Inter annual and Seasonal Variability in ARF at a Location in the Sub Himalayan Region of North-East India
Pathak, Binita; Bhuyan, Pradip Kumar; Biswas, Jhuma
Dibrugarh University, INDIA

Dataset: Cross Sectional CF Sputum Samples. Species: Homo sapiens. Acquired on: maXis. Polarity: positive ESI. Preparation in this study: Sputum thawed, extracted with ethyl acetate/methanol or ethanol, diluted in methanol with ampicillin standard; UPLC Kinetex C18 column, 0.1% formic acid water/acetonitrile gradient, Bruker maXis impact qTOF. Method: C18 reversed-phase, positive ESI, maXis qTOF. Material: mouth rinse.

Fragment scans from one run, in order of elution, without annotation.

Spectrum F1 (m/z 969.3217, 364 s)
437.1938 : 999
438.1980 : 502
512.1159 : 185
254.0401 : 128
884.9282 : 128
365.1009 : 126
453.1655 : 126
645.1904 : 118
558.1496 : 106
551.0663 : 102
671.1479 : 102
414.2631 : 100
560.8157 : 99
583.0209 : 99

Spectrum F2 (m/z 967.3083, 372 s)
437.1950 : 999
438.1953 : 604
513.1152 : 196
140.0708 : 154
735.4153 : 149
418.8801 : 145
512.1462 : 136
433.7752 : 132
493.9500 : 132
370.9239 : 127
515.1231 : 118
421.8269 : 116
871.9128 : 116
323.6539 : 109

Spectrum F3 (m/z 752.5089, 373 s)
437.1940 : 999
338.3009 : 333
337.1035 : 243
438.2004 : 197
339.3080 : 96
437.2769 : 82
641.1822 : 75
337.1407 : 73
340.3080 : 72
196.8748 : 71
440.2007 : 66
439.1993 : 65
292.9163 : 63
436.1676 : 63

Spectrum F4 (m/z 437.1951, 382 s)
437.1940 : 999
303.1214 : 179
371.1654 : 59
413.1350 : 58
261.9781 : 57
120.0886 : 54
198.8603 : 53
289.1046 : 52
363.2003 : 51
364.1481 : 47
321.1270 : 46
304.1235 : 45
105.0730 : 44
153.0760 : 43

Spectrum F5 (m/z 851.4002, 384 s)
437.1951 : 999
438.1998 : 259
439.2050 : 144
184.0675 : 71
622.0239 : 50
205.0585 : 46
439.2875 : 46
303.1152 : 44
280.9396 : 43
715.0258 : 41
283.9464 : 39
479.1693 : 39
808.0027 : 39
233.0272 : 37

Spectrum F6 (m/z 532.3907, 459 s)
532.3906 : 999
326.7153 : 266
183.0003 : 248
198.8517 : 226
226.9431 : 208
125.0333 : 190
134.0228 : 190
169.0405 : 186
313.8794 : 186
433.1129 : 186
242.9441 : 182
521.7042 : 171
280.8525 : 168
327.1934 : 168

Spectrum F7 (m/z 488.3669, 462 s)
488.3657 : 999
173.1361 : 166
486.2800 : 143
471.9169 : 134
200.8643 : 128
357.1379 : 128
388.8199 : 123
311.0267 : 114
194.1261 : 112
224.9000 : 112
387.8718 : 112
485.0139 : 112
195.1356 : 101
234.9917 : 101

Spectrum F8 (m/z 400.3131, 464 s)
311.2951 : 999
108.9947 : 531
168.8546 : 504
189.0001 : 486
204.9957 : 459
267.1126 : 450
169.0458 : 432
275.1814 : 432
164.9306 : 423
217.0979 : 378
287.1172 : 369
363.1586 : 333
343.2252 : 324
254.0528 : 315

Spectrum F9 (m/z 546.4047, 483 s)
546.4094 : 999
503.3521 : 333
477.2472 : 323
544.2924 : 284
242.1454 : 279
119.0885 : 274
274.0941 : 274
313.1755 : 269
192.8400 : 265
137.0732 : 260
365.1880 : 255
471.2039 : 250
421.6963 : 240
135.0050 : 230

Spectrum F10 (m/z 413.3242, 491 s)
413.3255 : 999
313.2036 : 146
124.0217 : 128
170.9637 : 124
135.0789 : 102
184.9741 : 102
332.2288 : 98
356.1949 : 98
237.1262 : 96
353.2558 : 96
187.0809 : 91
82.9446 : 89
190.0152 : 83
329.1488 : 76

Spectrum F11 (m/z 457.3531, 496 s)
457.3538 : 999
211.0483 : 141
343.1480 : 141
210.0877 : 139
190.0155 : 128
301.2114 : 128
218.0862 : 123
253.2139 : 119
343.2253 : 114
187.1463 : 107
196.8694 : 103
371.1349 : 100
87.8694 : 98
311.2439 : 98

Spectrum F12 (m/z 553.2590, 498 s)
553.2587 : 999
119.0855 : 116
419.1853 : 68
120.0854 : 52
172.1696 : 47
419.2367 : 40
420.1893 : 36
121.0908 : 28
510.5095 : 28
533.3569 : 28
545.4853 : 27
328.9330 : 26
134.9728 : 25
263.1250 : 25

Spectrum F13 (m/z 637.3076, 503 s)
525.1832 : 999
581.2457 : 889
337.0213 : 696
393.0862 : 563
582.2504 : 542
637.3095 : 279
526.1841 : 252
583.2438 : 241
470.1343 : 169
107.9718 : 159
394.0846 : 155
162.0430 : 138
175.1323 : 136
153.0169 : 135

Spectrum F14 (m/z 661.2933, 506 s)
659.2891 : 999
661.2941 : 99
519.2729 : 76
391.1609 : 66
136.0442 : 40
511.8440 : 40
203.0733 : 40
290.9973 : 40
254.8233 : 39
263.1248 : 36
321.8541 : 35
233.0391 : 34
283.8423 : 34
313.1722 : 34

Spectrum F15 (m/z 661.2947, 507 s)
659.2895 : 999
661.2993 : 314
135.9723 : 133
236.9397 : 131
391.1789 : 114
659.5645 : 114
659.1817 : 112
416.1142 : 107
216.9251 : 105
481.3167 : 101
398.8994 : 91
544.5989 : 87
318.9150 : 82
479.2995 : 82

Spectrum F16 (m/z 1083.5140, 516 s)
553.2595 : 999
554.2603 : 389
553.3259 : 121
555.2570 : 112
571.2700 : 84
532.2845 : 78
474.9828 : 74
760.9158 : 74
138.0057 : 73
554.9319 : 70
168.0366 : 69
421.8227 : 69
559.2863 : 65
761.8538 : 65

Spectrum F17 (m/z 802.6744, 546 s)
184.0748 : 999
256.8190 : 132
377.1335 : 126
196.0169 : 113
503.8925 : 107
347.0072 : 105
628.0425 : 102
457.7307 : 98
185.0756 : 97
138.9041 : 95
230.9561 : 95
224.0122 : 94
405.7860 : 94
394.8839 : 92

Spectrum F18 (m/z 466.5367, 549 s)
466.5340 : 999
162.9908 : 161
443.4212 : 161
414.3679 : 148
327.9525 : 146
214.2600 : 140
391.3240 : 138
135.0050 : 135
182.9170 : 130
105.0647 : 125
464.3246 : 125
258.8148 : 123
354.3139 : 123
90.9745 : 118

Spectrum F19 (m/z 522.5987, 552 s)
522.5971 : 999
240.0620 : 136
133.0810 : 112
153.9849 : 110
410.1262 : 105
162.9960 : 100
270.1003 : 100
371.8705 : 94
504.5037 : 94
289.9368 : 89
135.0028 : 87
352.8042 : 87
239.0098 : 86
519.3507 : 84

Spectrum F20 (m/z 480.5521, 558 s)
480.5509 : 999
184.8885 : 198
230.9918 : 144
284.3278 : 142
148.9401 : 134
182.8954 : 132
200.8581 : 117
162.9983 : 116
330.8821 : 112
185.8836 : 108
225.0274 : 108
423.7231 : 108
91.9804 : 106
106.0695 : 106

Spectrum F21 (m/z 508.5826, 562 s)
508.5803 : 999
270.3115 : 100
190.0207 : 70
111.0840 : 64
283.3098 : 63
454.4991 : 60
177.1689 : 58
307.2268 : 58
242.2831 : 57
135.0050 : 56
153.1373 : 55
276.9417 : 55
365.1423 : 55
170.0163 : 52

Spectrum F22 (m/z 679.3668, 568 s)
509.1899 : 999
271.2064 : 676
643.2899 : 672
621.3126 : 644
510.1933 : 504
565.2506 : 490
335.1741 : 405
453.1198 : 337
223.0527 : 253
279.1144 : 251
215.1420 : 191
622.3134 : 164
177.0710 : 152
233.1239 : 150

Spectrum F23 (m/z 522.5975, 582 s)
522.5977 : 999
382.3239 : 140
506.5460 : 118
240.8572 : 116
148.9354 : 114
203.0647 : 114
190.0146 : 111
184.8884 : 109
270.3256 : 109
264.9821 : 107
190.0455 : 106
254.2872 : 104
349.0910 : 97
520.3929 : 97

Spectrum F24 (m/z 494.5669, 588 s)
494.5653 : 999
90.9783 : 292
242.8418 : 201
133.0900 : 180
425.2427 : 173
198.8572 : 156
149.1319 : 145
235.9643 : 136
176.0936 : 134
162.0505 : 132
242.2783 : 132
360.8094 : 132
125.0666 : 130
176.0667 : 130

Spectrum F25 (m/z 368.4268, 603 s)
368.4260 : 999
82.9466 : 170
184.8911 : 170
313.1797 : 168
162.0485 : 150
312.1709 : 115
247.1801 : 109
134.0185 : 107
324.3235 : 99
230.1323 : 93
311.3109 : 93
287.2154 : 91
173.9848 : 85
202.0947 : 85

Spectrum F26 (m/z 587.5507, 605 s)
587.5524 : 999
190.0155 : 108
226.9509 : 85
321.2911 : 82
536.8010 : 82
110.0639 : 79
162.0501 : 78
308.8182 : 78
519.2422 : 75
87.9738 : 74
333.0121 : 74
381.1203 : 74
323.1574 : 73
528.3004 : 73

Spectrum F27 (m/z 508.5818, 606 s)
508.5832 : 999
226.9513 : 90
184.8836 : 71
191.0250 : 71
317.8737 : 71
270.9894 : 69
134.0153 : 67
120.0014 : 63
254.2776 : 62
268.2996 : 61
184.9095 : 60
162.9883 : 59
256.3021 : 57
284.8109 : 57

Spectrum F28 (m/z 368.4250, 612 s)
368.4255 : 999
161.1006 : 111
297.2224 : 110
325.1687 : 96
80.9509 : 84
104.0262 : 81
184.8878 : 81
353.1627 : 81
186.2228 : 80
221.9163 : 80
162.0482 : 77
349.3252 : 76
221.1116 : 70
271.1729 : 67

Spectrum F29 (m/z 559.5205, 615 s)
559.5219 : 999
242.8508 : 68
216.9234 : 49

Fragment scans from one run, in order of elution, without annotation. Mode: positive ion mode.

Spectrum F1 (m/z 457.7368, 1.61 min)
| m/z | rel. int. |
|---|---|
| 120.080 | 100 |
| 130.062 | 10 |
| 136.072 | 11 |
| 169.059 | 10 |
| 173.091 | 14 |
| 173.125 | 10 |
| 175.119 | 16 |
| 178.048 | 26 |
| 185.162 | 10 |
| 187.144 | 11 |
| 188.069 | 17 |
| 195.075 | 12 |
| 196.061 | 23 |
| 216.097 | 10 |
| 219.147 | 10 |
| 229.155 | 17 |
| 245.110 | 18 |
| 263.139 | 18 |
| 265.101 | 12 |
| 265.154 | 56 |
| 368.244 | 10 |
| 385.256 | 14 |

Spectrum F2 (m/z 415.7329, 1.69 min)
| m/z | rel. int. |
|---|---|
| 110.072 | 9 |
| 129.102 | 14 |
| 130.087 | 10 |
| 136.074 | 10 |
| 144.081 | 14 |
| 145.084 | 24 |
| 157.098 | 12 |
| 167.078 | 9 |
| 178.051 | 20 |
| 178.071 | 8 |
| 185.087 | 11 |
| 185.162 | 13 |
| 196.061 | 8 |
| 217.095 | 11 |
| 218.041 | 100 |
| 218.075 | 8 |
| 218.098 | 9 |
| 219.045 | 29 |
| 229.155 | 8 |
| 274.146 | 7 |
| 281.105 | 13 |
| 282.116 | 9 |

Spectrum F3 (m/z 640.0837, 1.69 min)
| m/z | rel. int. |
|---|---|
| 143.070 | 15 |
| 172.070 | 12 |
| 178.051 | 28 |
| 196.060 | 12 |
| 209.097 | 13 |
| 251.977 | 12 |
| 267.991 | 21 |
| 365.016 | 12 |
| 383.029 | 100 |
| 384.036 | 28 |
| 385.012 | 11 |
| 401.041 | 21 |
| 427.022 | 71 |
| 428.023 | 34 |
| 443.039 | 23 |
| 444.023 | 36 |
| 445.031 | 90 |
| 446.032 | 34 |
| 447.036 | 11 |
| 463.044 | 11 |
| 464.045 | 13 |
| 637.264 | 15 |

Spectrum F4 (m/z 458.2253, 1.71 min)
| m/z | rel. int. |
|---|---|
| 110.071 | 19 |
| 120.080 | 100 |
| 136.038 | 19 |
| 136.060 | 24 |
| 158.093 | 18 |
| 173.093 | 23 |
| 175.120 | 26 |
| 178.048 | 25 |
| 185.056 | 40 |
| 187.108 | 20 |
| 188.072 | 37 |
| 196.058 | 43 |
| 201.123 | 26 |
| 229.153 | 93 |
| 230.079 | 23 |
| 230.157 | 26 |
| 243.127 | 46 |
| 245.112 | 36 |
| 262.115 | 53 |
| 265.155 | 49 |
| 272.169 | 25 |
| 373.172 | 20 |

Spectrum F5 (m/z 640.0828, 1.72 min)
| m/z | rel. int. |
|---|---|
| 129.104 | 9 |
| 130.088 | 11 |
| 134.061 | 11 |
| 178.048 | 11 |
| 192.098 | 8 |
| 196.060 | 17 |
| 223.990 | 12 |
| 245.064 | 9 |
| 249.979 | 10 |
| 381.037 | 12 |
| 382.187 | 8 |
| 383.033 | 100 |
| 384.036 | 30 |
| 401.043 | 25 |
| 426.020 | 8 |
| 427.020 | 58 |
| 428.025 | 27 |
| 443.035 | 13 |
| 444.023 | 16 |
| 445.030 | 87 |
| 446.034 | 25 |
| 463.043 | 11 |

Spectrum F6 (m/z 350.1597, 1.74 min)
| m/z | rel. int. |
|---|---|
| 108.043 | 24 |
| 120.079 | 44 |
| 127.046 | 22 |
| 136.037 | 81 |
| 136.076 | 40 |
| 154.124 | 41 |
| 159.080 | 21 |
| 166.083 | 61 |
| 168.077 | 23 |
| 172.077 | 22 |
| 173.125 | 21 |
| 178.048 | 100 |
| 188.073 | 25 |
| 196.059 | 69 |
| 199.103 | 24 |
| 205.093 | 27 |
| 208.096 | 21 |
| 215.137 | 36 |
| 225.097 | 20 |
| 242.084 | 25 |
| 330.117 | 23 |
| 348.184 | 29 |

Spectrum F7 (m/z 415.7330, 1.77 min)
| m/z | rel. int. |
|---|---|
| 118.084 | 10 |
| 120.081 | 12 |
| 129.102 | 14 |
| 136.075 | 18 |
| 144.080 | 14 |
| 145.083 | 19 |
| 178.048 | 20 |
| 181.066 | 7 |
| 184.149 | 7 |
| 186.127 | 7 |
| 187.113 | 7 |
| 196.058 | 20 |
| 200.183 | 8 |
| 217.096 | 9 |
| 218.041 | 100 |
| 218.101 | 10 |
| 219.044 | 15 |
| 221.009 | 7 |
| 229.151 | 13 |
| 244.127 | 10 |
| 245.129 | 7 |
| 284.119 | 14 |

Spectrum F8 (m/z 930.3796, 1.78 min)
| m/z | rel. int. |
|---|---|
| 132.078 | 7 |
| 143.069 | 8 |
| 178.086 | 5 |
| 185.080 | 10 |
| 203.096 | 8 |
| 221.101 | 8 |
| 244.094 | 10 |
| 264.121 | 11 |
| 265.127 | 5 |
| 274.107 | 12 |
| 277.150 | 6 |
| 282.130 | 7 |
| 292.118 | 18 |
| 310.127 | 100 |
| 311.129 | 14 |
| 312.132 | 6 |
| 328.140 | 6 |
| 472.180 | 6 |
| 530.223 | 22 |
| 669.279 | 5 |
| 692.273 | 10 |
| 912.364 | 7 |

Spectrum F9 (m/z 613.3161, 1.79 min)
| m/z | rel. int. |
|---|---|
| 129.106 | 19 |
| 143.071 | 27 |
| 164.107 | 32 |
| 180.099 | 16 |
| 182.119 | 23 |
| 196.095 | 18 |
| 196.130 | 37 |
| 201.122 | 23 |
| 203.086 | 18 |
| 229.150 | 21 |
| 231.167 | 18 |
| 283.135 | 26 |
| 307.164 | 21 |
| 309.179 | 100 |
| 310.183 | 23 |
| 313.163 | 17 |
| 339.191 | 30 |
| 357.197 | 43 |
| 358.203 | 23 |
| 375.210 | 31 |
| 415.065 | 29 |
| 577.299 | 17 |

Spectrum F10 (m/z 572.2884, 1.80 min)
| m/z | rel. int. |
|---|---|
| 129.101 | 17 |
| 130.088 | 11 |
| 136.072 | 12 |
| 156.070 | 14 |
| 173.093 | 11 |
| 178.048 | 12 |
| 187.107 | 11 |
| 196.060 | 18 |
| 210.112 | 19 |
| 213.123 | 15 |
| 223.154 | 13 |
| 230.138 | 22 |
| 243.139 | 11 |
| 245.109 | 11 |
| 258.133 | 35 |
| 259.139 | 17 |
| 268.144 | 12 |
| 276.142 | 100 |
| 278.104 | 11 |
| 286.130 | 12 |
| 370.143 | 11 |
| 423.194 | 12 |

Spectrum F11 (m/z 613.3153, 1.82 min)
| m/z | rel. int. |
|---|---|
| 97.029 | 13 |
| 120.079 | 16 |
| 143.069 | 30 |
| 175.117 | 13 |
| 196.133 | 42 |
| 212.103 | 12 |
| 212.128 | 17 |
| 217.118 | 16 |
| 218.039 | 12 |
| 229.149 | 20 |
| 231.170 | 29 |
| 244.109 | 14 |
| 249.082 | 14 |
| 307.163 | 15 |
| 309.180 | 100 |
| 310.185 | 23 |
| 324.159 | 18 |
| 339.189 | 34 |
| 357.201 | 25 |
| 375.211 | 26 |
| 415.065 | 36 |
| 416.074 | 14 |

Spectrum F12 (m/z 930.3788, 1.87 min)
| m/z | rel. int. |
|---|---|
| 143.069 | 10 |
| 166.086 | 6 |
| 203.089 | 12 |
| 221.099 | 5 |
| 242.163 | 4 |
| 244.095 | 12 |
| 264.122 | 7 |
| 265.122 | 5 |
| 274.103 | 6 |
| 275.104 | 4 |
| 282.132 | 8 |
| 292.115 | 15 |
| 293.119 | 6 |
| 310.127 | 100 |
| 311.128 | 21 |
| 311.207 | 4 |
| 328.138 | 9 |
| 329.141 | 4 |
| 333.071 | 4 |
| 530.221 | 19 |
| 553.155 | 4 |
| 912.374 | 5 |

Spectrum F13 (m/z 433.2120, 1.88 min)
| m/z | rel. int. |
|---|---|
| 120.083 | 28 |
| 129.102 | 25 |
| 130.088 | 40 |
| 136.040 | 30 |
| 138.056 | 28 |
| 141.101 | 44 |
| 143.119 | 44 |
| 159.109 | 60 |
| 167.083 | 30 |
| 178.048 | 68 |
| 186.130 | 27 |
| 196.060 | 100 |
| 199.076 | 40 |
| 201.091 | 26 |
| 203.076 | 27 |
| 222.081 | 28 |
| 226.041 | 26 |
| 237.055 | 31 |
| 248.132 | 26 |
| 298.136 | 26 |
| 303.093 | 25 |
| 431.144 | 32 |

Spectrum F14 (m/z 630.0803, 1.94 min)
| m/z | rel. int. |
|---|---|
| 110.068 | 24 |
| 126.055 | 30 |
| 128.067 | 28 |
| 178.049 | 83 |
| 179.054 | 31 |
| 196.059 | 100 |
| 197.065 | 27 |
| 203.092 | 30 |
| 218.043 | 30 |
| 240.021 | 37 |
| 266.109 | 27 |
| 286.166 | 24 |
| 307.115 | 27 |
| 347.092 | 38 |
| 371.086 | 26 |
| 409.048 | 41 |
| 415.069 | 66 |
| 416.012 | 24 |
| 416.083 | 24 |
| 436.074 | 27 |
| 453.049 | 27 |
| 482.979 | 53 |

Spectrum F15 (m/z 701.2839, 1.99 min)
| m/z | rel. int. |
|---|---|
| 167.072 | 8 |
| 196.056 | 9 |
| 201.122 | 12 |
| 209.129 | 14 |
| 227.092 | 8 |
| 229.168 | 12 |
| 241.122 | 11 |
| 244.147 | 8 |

Regional characterization of atmospheric aerosols is essential from the viewpoint of reducing the current uncertainties in the understanding of their climate implications at regional and global scale. The north-eastern part of India owing to its unique topography and geography located at sub Himalayan range and the middle of Indian Subcontinent and South-East Asian region as well as with scattered local hilly regions persevere complex aerosol environment. Collocated measurements of parameters corresponding to aerosol optical and physical properties i.e., spectral aerosol optical depths (AODs) by a 10 channel Multi-Wavelength solar Radiometer (MWR), near surface aerosol mass concentration of composite aerosols by a Quartz Crystal Microbalance Impactor (QCM) and Black Carbon (BC) mass concentration by an Aethalometer have been used in the Optical Properties of Aerosols and Clouds (OPAC) model (Hess et al., 1998) to estimate the optical properties of composite aerosols over Dibrugarh (27.3°N, 94.6°E, 111 m amsl) for the short wavelength range. The OPAC outputs are then used as inputs to the Rdiative Transfer model 'Santa Barbara DISORT Atmospheric Radiative Transfer (SBDART)', developed by the University of California, Santa Barbara (Ricchiazzi et. al., 1998), to derive the shortwave aerosol radiative properties. The aerosol radiative forcing (ARF) estimated for the period pre-monsoon 2008- pre-monsoon 2012 shows maximum value in the pre-monsoon season at the surface as well as in the atmosphere corresponding to highest columnar aerosol loading (Figure 1). The surface forcing varies between ~ -37 Wm-2 in Pre-monsoon 2009 and 2011 to ~ -13Wm-2 in Post-monsoon 2008 while forcing in the Atmosphere varies between ~36 Wm-2 in Pre-monsoon 2009 and 13 Wm-2 in Post-monsoon 2008. The atmospheric forcing shows distinct annual variation influenced by the total amount of precipitation. The annual average forcing in the atmosphere varied from a high of ~24 Wm-2 in 2009 (drought year) to the lowest value ~16 Wm-2 in 2010 (heavy rainfall year). The TOA forcing is higher either in pre-monsoon or in winter. Figure 1: Seasonal variation of aerosol radiative forcing with and without Black Carbon (BC) conditions at Top of the atmosphere (TOA), in the atmosphere (ATM) and at the surface (SUR) for the four seasons (pre-monsoon (PM1), monsoon, post-monsoon and Winter ( W) for the period May 2008 - March 2012 Presence of BC determines the variability in ARF at TOA and at the surface, because without BC both TOA and Surface ARFs are almost equal while the magnitude of TOA ARF decreases when BC is considered in the ARF calculations. The TOA is negative in all the seasons without BC but is positive occasionally with BC. The climatic impact of the aerosols is determined from the heating of the atmosphere due to presence of aerosols. Over Dibrugarh this can be mainly attributed to the BC. Over the continental location Dibrugarh BC alone contributes ~60-80% of forcing in the Atmosphere, while 30-50 % at the surface in the shortwave region. Seasonally maximum heating rate has been observed during winter or pre-monsoon seasons corresponding to maximum aerosol loading near the surface and in the column. The magnitude of Forcing estimated over the location is less than those observed over the polluted regions of India. Figure 2: Seasonal variation of atmospheric heating rate with, without and only Black Carbon (BC) conditions at Top of the atmosphere (TOA), in the atmosphere (ATM) and at the surface (SUR) for the four seasons (pre-monsoon (PM1), monsoon, post-monsoon and Winter ( W) for the period May 2008 - March 2012.